Literary impressionism is exemplified by the writer Steven Crane. Though many themes of writing styles writing styles such as realism and naturalism lend themselves to Crane’s works, it is the combination of components from these styles with impressionism that gave Steven Crane his own unique panache. An understanding of of many organic features of impressionism and Crane’s personal writing style are needed to bring full enjoyment out of Crane’s literary works, including the masterpiece of all impressionistic novels The Red Badge of Courage. These include: Backgrounds of Impressionism, Narrative Method, Theme, Characterization, Structure and Imagery.
Impressionism has often been viewed as having a large impact on many arts, especially painting, but the most significant and overlooked impact has been impressionism’s impact on literature. The modern employment of the term “impressionism” to identify an artistic inclination comes from Claude Monet’s painting, Impression, Sunrise. The reason that impressionism isn’t seen as having a major impact on literature as some of the other major writing styles is because there was no need to name a style that didn’t exist until critics saw the difference between impressionism and naturalism. “Certain critics, looking primarily at Maggie, George’s Mother, and the Bowery Tales concluded with some justification that they closely resembled works of naturalism.”(Nagel p. 6).
Until Crane wrote The Red Badge of Courage, most his works could be categorized under the school of naturalism without an excessive amount of argument, but even though The Red Badge of Courage portrays many naturalistic qualities, through it’s depiction of perception of truth being more important than truth itself shows Crane’s style is not limited to naturalism and merits a name that suits it. “The impressions of the perceiving mind is quite distinct from the phenomenon stimulating the impression, and although impressions may be the only source of human knowledge, the perceiving intelligence in recognizing the stimulus apprehends it in terms formulated by the mind itself.” (Nagel 26).
The foremost element of an impressionist novel is the narrative methods used. Typically an impressionist novel is narrated in third person to give the novel a sense of things happening in the present. Impressionism thrive on the basis that the novel feels as if everything is happening veryquickly. Impressions only happen in experiences, not when recapitulating. In The Red Badge of Courage from the time Henry Fleming is introduced, all the story that is told is that which revolves around Henry, or maybe that which Henry revolves around. “Fleming’s mind is seldom analyzed in an objective, omniscient way; very few incidents are extensively told. Practically every scene is filtered through Fleming’s point of view and seen through his eyes.” (Nagel 53).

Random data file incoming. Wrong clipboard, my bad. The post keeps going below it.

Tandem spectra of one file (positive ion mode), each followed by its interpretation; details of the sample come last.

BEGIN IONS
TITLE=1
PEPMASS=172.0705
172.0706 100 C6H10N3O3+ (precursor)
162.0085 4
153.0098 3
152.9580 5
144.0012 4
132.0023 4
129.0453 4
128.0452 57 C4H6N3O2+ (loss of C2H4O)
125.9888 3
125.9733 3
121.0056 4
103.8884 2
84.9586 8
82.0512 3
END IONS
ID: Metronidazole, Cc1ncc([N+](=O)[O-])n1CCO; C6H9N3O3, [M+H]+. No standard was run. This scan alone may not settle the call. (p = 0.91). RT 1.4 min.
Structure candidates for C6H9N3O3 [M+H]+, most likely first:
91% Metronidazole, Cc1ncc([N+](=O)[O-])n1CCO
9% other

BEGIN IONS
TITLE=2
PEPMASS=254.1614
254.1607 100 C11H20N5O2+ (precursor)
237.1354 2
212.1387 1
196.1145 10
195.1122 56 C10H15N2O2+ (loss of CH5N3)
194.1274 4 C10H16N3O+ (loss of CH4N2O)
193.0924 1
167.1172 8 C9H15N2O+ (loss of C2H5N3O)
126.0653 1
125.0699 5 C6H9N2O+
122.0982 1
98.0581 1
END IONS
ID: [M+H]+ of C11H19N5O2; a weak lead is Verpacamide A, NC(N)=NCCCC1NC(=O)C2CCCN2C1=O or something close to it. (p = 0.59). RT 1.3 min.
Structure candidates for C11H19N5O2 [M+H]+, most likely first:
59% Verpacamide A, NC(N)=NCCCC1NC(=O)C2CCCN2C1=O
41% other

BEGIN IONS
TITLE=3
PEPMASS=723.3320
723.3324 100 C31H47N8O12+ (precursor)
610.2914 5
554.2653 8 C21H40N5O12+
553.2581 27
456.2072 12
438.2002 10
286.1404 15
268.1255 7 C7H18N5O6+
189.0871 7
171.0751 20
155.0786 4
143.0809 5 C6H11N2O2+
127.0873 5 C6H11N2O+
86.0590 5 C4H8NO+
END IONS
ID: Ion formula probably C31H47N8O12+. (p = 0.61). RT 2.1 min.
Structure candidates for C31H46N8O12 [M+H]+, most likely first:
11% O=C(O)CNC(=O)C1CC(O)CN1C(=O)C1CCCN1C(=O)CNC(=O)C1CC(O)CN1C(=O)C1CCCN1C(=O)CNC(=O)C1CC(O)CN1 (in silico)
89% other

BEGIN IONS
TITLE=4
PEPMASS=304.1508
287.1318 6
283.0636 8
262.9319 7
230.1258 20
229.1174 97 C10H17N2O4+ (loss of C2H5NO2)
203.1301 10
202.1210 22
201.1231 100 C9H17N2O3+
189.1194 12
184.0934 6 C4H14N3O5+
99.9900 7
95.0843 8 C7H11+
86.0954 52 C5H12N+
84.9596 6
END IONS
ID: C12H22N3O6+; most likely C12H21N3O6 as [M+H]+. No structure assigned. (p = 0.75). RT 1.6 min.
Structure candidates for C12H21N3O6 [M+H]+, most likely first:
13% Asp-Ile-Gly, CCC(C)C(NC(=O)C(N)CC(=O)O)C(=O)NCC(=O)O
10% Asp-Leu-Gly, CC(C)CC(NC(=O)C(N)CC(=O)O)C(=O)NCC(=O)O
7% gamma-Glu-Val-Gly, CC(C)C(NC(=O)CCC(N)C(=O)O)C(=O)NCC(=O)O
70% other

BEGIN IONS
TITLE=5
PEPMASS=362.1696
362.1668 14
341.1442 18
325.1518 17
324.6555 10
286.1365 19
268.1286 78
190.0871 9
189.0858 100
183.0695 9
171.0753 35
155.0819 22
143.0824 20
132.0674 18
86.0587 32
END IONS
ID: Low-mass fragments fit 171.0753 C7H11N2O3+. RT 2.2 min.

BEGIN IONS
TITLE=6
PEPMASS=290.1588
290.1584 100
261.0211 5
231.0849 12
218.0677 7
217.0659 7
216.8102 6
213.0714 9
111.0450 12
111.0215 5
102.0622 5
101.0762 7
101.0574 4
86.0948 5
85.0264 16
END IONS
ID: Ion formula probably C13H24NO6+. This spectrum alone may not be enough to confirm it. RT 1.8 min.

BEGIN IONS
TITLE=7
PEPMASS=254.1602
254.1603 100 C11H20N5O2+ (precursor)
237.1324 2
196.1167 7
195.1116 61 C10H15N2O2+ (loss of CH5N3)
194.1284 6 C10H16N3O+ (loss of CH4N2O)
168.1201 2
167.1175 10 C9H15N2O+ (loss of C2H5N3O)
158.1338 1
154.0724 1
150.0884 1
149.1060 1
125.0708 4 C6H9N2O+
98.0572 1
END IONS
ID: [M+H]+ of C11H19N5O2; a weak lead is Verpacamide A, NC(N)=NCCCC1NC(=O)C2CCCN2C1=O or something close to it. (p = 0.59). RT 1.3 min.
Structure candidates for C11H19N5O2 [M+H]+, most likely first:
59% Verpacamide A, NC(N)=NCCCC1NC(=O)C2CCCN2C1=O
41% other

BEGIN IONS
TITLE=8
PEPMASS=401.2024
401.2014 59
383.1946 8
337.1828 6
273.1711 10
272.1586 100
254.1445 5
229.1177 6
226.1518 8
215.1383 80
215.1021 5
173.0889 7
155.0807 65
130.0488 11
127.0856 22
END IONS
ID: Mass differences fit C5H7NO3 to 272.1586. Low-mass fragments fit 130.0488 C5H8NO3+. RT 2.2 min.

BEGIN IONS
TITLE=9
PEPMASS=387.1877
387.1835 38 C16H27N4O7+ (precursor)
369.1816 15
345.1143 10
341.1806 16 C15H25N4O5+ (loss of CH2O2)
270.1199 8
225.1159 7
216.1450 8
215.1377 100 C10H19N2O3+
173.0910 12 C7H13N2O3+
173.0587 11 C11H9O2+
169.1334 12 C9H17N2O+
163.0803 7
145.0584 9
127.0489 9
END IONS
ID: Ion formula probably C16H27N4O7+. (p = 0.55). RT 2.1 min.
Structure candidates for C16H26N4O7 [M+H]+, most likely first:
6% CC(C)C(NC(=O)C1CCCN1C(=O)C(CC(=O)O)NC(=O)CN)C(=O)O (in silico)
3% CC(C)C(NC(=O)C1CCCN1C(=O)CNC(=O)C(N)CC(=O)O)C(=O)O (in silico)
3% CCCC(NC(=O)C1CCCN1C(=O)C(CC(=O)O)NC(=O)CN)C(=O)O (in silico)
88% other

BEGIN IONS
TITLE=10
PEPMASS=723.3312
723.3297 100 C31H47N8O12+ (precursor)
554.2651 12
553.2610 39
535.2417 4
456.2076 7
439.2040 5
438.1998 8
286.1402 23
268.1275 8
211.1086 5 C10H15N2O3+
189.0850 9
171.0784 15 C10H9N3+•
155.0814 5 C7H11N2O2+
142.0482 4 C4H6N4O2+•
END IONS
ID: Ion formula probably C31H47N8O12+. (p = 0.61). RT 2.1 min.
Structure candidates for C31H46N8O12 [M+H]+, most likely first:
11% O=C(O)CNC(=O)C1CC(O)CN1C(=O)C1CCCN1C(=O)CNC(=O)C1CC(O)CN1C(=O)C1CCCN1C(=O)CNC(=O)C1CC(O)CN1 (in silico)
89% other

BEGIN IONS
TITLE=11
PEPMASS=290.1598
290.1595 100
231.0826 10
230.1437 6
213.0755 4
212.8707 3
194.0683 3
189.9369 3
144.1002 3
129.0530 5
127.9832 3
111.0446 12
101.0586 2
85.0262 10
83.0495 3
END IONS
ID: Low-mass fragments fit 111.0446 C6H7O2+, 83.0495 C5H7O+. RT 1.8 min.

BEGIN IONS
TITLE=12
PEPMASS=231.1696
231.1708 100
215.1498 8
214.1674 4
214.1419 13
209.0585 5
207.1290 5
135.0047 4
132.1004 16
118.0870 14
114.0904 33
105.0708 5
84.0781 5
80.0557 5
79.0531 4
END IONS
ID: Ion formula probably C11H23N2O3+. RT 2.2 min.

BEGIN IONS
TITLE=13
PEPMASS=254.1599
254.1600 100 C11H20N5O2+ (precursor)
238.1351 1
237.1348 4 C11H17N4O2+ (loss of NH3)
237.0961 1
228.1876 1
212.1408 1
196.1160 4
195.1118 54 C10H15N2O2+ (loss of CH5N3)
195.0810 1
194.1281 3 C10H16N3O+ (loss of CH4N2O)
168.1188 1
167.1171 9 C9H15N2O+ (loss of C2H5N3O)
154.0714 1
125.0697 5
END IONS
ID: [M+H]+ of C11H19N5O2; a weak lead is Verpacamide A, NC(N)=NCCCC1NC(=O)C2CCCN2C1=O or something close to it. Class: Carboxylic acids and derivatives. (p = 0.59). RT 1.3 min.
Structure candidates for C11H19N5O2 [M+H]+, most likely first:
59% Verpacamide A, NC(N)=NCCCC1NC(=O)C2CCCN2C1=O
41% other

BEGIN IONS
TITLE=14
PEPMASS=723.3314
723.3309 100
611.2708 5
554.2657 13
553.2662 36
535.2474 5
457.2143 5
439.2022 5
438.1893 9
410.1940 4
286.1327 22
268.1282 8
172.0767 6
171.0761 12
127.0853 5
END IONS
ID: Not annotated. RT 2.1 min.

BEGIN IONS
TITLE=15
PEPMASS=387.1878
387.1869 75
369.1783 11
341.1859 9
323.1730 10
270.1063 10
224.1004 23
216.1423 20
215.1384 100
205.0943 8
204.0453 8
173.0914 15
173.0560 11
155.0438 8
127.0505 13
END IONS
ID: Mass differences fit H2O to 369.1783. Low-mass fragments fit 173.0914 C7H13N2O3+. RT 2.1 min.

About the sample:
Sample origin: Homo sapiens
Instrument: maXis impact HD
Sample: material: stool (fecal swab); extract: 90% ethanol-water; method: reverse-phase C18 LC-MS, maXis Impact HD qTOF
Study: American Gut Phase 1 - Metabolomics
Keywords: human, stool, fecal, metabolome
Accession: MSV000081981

In the novel Henry is in a constant struggle to piece together all of the information around him and construct a reliable interpretation. Very few times does he actually have time to look back and reflect on what has happened, and those few times he does his thoughts are soon redirected because of another change of perception. Henry will consistently provide the reader with distorted perceptions until chapter 18 in which Henry reaches his epiphany, that will be discussed later. After reading Henry’s somewhat distorted perceptions of the uncontrollable situations around him, it is easy to see why much of Crane’s works were mistaken for works of naturalism.
The theme The Red Badge of Courage is not simply Henry’s struggle to control his fear, but the confrontation of his inability to contrive and sustain a realistic perception of himself and the conflicts around him. The first manifestation of Henry’s problem is his desertion. Because Henry comes to the point where he is driven by fear, his mind has again changed his perceptions of his enemies into metaphorical dragons, so he blindly runs away saying that his actions are empowered by much more wisdom than the actions of his comrades.
For a little while it appears Henry is winning the conflict in his mind when he returns to his unit, but when a new battle begins, his perceptions again constrict and his mind is thrown back into irrational thought and chaos. It isn’t until after the battle in the middle of the second half of the novel that Henry will reach the defining moment in his struggle, his epiphany. “His mind was under-going a subtle change. . . . Gradually his brain emerged from the clogged clouds and at last he was able to more closely comprehend himself and circumstance. . . . Later, he began to study his deeds – his failures and his achievements. . . . At last, they marched before him clearly.”